Friday, September 16, 2016


Well, kids, don't say I never do you any favors...

Yes, as those who follow me over there in the right-hand column on Twitter* already know, I dropped this afternoon into the new Trump International Hotel, just so you don't have to.

And believe me, unless you really, really like blue velour, you don't have to.

Now, don't get me wrong: having lived for as long as we did in the Sandlands, I'm something of an aficionado of big, silly hotels; certainly there are fewer bigger or sillier than those to be found (in abundance) in Dubai. A fellow survivor and I were just the other day bemoaning how one has to readjust, as if decompressing after a long, deep dive, to American hostelries, with their distinct lack of 24-carat faucets, executive Champagne lounges (at breakfast, I mean), or on-call Bentleys ready to speed one to the nearest mall.

But this new... feature on the DC landscape is really something else entirely. Housed as it is in the historic old post office building (late the site of a truly regrettable "festival marketplace," just as successful in the end as most of those generally lamentable impositions on notable sites), it start with a great advantage: the stately old building boasts a central atrium as potentially grand as any out there in the Sandlands. What has happened, though, appears to be something on the order of a Trumpische failure of confidence. The new place may be just as tacky as any of its brethren out there in the Gulf, but somehow - and rather fatally - it lacks the conviction of its own tackiness.

For tawdry to work, it has to be unconscious of its own mediocrity: Maria Montez, say, in any of her roles. When tawdry becomes self-aware, though, it becomes something else - Emmy Slattery, longing to be a lady at Tara, or Stella Dallas, looking in from the rain at the dull, classy people she'll never belong to.

What the place looks like, at this stage, is less like a full out Glamour Attack than it does a particularly ambitious display at a second-rate discount furniture house. It's trying - trying so, so hard - but beyond a certain shiny gloss there lies nothing but boredom. A row of ridiculous and ill-proportioned sub-Versailles chandeliers hangs incongruously from the soaring exposed steel arches, and beneath them is a thick cluster of figured carpets, broad sofas, gilded armchairs, and low coffee tables larded with knick-knacks of uncertain origin and piles of books of the sort less likely to be read than to have cocktails spilled on them. The overall effect is something rather as if your dentist's wife (who dabbles in interior design when she's not doing the bookkeeping) somehow got hold of a substantial budget and an abandoned train station. It's not even fun enough to be ridiculous.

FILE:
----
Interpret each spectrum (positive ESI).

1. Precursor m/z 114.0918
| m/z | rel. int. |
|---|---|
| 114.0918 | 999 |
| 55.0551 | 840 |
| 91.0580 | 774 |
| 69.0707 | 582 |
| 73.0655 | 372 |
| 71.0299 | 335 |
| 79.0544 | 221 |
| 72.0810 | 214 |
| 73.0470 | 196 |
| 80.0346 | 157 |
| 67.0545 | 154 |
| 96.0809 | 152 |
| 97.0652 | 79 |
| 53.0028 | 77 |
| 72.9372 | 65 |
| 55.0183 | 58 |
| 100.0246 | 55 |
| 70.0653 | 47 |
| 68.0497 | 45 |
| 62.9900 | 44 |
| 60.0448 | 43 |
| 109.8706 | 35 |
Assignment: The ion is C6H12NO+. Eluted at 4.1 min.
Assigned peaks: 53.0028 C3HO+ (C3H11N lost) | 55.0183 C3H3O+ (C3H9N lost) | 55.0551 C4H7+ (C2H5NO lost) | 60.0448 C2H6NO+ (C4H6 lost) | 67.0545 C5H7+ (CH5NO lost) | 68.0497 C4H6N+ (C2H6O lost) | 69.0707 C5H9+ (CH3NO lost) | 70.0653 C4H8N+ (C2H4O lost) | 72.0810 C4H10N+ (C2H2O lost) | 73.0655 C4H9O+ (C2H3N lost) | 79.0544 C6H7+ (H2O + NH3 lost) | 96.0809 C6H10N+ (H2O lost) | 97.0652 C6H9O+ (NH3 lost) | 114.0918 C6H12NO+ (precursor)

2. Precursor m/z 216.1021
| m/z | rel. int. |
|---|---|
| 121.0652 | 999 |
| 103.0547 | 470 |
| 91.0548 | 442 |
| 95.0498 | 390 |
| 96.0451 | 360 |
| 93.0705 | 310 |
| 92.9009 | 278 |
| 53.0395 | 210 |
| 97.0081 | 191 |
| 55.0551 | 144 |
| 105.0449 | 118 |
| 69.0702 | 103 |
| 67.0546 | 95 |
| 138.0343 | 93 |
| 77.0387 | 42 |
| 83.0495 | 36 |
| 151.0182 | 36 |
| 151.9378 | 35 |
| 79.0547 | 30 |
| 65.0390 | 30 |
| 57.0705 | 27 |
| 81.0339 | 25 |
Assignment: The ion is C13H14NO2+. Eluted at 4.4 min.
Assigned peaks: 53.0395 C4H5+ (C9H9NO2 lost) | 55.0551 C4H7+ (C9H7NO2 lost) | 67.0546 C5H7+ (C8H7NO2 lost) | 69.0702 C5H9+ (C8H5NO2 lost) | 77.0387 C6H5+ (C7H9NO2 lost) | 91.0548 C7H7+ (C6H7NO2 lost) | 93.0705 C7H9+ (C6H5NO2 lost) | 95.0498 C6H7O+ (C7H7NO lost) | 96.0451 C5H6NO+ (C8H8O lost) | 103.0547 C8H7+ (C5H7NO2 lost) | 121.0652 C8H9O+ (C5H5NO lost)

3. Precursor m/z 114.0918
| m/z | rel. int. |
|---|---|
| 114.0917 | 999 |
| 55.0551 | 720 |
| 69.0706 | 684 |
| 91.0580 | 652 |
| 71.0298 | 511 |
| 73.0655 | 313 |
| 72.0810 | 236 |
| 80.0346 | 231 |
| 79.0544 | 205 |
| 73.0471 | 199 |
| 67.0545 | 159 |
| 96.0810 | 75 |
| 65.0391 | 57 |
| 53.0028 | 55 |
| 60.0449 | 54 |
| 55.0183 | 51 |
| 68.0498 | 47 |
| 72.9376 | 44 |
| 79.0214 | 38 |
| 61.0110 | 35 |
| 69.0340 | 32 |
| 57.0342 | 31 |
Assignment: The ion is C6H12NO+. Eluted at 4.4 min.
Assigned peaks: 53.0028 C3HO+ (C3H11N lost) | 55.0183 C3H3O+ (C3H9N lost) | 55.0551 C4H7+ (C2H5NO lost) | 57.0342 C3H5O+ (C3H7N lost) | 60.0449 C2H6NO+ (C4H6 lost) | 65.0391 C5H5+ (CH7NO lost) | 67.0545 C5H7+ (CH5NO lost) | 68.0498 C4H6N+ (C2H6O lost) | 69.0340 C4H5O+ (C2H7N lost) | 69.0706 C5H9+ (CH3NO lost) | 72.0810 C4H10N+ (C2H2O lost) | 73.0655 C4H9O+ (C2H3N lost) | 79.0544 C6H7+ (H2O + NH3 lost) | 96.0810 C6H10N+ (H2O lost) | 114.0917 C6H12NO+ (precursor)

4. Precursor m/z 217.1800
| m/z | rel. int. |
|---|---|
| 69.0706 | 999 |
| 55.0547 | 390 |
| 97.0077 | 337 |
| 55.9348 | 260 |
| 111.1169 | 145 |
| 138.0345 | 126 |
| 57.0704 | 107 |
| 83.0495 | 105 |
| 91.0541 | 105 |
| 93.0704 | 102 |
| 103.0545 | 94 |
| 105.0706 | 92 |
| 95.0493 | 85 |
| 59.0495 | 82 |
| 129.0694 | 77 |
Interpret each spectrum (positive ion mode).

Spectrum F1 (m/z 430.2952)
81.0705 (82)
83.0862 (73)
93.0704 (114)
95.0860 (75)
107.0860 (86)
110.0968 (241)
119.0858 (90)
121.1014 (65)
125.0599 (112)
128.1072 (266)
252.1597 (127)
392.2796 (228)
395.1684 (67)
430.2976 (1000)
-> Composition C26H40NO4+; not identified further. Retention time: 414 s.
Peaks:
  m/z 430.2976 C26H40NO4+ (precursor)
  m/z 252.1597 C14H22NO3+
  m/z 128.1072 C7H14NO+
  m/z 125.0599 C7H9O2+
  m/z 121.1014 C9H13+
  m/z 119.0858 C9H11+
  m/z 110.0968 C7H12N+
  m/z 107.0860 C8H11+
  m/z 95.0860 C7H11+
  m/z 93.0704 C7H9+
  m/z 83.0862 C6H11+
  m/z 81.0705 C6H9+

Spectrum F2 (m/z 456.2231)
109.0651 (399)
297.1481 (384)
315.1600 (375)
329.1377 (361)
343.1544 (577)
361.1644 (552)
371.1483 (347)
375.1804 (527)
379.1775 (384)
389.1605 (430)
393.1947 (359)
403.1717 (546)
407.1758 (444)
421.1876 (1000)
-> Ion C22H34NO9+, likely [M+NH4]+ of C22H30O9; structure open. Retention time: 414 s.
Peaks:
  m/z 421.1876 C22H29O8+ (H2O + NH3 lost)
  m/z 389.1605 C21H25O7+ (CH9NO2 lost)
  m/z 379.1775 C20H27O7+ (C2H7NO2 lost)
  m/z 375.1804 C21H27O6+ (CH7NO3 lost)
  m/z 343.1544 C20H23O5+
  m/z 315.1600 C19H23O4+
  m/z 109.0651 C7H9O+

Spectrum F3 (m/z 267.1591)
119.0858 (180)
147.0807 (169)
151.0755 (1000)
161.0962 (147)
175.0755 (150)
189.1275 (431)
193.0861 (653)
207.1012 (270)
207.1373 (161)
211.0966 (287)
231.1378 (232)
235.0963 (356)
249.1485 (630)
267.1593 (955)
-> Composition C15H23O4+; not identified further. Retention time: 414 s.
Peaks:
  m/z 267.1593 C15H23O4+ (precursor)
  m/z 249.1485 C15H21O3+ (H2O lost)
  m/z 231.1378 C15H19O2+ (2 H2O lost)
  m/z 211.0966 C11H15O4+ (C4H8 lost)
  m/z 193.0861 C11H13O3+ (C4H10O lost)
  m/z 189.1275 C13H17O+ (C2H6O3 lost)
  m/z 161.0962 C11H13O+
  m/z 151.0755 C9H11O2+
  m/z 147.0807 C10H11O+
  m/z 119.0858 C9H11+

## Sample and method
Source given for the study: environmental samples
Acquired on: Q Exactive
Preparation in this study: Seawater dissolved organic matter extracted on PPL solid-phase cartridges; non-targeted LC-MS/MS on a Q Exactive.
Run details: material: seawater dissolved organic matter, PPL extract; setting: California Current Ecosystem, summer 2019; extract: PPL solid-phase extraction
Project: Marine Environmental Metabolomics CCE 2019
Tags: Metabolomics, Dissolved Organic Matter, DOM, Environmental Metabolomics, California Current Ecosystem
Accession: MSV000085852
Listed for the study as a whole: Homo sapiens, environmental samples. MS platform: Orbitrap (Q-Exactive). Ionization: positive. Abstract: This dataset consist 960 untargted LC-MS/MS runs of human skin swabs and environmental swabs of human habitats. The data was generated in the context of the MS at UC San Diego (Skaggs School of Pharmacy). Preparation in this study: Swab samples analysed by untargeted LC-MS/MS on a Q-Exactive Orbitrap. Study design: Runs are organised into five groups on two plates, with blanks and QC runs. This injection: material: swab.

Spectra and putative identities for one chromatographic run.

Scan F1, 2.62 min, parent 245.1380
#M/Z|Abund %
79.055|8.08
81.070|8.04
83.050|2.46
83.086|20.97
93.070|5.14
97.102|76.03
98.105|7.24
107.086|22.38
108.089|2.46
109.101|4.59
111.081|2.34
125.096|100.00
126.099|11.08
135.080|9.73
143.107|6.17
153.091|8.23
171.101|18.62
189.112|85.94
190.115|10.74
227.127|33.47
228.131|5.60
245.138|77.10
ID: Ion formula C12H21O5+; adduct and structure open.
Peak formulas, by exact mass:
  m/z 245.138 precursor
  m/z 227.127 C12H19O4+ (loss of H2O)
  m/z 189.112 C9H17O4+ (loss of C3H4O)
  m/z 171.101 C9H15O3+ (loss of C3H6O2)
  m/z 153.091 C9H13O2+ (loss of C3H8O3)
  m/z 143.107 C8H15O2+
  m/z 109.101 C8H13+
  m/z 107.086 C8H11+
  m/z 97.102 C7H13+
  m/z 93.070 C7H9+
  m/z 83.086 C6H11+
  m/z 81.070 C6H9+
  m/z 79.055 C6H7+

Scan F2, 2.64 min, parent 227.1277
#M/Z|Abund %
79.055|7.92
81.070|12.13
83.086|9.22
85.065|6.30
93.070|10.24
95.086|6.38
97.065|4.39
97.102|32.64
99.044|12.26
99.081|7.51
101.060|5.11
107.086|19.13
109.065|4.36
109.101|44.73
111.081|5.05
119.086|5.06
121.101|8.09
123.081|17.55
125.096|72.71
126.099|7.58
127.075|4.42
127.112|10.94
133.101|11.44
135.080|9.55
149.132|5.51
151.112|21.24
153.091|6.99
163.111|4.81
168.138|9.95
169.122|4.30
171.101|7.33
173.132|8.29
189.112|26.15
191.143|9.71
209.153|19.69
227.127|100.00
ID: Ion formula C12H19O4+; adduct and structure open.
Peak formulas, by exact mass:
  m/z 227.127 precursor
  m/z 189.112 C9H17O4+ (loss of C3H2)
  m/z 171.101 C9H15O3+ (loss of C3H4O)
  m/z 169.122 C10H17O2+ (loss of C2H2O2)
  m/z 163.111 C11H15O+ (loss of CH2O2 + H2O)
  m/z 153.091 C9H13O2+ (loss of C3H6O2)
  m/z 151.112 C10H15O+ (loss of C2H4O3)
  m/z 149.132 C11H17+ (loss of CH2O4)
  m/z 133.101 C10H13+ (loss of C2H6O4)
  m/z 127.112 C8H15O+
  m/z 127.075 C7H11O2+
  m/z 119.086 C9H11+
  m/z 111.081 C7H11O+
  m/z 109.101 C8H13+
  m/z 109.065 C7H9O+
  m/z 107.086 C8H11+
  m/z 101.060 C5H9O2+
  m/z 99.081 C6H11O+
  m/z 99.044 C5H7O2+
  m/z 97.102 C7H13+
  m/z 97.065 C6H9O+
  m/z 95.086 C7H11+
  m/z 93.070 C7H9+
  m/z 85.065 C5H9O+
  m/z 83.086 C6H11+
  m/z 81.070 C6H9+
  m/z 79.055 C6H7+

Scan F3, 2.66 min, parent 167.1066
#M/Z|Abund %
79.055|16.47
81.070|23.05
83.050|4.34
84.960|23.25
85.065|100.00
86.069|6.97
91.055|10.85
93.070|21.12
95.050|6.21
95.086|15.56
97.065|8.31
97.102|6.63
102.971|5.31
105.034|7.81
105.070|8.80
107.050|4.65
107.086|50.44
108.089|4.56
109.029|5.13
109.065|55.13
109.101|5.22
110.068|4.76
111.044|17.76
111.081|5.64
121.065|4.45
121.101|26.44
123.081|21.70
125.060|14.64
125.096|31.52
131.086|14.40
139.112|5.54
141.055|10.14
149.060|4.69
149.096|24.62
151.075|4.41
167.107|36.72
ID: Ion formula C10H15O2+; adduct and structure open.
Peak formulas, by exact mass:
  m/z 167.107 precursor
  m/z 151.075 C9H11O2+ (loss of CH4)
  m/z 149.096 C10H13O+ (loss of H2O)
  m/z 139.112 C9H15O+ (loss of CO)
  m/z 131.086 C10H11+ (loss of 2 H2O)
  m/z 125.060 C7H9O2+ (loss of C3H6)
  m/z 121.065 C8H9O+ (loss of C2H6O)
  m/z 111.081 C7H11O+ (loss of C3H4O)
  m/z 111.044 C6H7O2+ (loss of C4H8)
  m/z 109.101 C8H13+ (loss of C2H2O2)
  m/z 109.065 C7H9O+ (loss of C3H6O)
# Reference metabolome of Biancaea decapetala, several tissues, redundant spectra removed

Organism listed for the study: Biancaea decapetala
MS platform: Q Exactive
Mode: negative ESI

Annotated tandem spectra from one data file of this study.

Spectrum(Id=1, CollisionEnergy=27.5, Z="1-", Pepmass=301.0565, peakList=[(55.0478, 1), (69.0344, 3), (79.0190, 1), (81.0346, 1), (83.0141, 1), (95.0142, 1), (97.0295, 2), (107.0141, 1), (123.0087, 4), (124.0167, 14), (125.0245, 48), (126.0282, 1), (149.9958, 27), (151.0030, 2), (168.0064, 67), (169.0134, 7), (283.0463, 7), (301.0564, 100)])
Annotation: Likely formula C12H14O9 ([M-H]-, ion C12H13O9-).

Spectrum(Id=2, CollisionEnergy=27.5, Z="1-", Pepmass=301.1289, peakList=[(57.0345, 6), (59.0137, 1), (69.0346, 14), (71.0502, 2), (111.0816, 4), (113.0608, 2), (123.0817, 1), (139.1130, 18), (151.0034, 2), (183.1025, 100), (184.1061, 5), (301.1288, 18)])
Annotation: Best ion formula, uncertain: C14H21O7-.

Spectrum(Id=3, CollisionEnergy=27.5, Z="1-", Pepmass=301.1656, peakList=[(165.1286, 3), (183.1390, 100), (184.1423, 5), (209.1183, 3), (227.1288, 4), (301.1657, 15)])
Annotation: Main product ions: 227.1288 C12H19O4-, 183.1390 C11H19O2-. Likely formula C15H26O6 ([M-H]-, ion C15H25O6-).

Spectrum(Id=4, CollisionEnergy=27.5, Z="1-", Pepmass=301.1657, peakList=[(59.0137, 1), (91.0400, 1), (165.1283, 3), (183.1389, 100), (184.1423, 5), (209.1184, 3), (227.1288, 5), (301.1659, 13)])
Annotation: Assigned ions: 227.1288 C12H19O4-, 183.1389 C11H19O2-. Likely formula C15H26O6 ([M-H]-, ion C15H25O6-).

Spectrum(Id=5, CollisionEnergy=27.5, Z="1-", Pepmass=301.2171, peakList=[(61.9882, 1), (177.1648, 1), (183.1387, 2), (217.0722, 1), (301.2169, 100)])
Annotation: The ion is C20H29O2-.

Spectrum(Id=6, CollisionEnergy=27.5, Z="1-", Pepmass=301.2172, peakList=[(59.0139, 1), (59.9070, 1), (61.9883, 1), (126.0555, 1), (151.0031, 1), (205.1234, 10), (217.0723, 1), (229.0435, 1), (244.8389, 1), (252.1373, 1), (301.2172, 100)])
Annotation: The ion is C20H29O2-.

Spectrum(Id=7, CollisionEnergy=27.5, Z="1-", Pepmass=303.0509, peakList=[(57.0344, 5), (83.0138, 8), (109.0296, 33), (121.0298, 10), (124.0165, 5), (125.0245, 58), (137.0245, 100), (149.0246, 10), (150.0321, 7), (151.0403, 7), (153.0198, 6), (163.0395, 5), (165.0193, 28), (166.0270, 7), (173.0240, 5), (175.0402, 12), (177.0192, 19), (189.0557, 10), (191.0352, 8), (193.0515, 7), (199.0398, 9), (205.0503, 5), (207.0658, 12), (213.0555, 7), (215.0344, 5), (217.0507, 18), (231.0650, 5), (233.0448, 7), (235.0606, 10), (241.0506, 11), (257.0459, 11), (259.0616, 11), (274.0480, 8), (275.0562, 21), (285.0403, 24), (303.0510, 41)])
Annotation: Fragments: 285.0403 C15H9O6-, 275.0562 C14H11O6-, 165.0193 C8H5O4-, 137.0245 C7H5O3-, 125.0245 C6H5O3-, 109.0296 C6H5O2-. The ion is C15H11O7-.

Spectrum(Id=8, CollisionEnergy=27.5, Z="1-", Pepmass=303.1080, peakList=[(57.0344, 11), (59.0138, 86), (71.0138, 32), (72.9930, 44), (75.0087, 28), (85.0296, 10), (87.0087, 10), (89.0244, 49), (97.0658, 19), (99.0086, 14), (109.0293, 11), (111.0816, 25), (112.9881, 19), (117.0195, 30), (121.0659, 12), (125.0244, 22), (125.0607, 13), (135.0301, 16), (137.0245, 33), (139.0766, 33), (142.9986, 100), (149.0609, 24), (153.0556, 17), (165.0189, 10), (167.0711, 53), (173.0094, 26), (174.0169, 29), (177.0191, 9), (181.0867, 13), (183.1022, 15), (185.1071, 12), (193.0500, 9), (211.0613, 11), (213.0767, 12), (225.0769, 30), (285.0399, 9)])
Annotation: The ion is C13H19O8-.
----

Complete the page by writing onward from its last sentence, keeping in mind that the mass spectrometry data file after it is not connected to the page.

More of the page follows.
Lord knows this town could use some thrills; one seems unlikely to find them in this almost embarrassingly earnest place. Once again, as so often in recent months, I find myself struck with nostalgia - once upon a time, when she was the favorite victim of the old Spy magazine, who would have thought that Ivana was the classy one?

* And really, why, unless you're just plain opposed to the platform, aren't you following me? Go do that, but do come back...


  1. Donald is giving nouveau riche a bad name.

  2. The man's whole contribution to the world has been a bad trashy novella. And then there's Melania... Jx

  3. You gave me my quote of the day: "The overall effect is something rather as if your dentist's wife (who dabbles in interior design when she's not doing the bookkeeping) somehow got hold of a substantial budget and an abandoned train station."

  4. I got married in central New Jersey the year the Trump Taj Majal opened, and we spent the first day of our honeymoon, such as it was, driving down the Jersey shore. So we had to stop in. Since we approached it by road, we got to view the casino, as locals do, in the context of Atlantic City residential misery. My best memory of the casino itself is of staff members taking their smoke breaks in the Ladies' lounge. Dressed in vaguely Mughal fashion with huge fuscia-colored turbans on their heads, they would be kicking back with a cig and complaining to each other about everyday stuff: aching feet, irritating spouses, ungrateful offspring.

  5. "For tawdry to work, it has to be unconscious of its own mediocrity...[w]hen tawdry becomes self-aware, though, it becomes something else"


  6. When Melania "redoes the Blue Room", at least we'll know the pedigree of the tax-payer funded purchase of "historic furnishings".

  7. there's nothing worse than vulgarity trying to be taken seriously. Embrace
    your trashiness! Wear those anklets with pride.

  8. I was a huge fan of Spy back in those days, but even I found that 'Ivanarama' cover and article painful. She was quite the undeserving target. And the fact that, upon seeing the hideous closeup cover, she went out and bought a new face? Then he promptly dumped her? It was just sad.

    1. They really did go after her - and hardly without reason - but I think she came out of it pretty unscathed. If nothing else, she'll live on in her terrific little cameo in "First Wive's Club," and she's had several decades of apparently quite contented sybarism since. Not a bad deal on the whole, even she did have deal with having spawned the Children of the Corn.